Early Access Program

WebStorm 2019.2 EAP #5: improvements for the Rename refactoring and type hints

WebStorm 2019.2 Early Preview build #5 is now available!

If you’re unfamiliar with our Early Access Program or if you want to catch up on all the new features, check out the previous EAP blog posts.

The Toolbox App is the easiest way to get the EAP builds and keep both your stable WebStorm version and any EAP versions up to date. Or you can download the EAP builds from our website. You can also get notified right from the IDE when a new EAP build is available: go to Preferences | Appearance & Behavior | System Settings | Updates and select “Automatically check updates for Early Access Program”.


Important! WebStorm EAP builds are not fully tested and might be unstable.

Here are some of the highlights of WebStorm 2019.2 EAP #5 (build 192.5438.26). For the full list of issues fixed in this update, see the Release Notes.

Improvements for the Rename refactoring

In this update, we’ve made some changes in the way WebStorm performs the Rename refactoring in JavaScript and TypeScript. The most significant of which is, that now, the usages that the IDE treats as dynamic are not renamed by default and they are grouped together in the Refactoring preview and Find Usages tool window.

Because of the dynamic nature of JavaScript, there could be cases where a dynamic reference is actually a valid usage and should be renamed, but from your feedback, we’ve found that in a lot of cases the refactoring was renaming the symbols too aggressively and it wasn’t the desired or expected behavior.

Here’s an example with TypeScript:

interface myInt {
  target: string

function onClick(e: any) {

Previously, e.target was also renamed automatically because e has the type any meaning it could also be myInt. Now, there’s a new option Search for dynamic references in the rename dialog that is unchecked by default, thus, the dynamic usages are not renamed. If you check it, you can then click Preview to review the results and decide which of them you want to be renamed.

Rename dialog

In JavaScript code, you will now always see the Preview window before a more complex refactoring that includes not only local variables will be performed.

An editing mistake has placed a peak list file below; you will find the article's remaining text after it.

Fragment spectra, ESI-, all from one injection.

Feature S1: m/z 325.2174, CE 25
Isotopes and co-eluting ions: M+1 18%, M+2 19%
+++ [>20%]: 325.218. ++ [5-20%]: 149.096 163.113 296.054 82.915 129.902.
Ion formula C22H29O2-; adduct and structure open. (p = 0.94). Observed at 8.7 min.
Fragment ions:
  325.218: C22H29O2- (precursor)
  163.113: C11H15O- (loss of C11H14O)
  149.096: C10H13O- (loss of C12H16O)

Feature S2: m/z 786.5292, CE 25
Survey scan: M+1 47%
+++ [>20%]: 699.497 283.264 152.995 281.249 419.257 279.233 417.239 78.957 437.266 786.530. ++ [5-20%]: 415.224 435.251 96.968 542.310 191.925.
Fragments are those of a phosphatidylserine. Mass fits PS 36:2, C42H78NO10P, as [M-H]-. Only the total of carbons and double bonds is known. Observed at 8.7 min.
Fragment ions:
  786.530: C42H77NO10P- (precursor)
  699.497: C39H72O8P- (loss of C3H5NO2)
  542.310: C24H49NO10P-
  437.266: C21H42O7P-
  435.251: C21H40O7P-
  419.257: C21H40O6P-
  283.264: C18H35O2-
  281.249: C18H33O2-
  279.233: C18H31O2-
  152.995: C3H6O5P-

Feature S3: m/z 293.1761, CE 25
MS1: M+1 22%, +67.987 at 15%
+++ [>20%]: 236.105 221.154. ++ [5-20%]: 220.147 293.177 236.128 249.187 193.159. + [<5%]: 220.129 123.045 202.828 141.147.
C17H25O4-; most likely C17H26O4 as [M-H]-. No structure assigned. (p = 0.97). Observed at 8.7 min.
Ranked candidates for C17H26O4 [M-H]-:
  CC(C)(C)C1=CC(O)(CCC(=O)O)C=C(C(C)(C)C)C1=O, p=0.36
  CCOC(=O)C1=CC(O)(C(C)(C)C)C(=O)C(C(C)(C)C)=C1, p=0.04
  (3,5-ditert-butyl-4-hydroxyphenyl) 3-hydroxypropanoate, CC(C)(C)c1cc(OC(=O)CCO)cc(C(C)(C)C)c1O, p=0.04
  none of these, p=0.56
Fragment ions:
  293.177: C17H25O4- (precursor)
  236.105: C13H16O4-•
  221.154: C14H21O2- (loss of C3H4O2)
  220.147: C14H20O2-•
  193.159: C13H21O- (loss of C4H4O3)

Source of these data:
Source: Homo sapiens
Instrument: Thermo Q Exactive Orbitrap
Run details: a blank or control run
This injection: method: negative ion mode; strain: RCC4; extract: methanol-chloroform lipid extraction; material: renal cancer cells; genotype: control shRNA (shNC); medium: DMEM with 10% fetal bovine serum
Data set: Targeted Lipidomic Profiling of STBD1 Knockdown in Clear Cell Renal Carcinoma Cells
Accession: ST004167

Another recent change we’ve brought in is the scope selector in the dialog. With it, you can limit the scope of the refactoring.

If you’re experiencing any problems with the refactoring, please let us know by reporting an issue on our tracker. We would really appreciate it.

Type hints in the editor

You might already be familiar with parameter hints – the tiny little hints next to a parameter in a function call which show you the name of the parameter from the function definition.

In WebStorm 2019.2, we are adding new types of hints – one for return types and one for variable types.

By default, you will see the return types for chained methods that are split between multiple lines and return at least 2 different types. It works in both JavaScript and TypeScript.


WebStorm infers the type information from a JSDoc comment or based on the static analysis of your code.

There are also type hints that will show you a variable type or a function return type next to their definition (and look like the type annotations in TypeScript). These hints are currently turned off by default, but we are planning to enable them in the future. You can turn them on yourself in Preferences | Editor | Inlay Hints | JavaScript or TypeScript | Type hints: Show for variables, parameters, and fields and Show for function return types.


In TypeScript, there are also hints for enum values.

Hide frames from libraries in the debugger

The filter icon in the debugger Call stack panel now works more accurately. It allows you to hide all the calls from 3rd-party code (e.g. project dependencies in the node_modules folder, Node.js Core modules, or code related to the module bundler).


This mechanism works on top of the JavaScript Libraries feature in WebStorm, so basically everything that is marked as a library in Preferences | Languages & Frameworks | JavaScript | Libraries will be hidden. The frames from the library code are also marked with a yellow background.

Please report any issues on our issue tracker. And stay tuned for the next week’s update!

WebStorm Team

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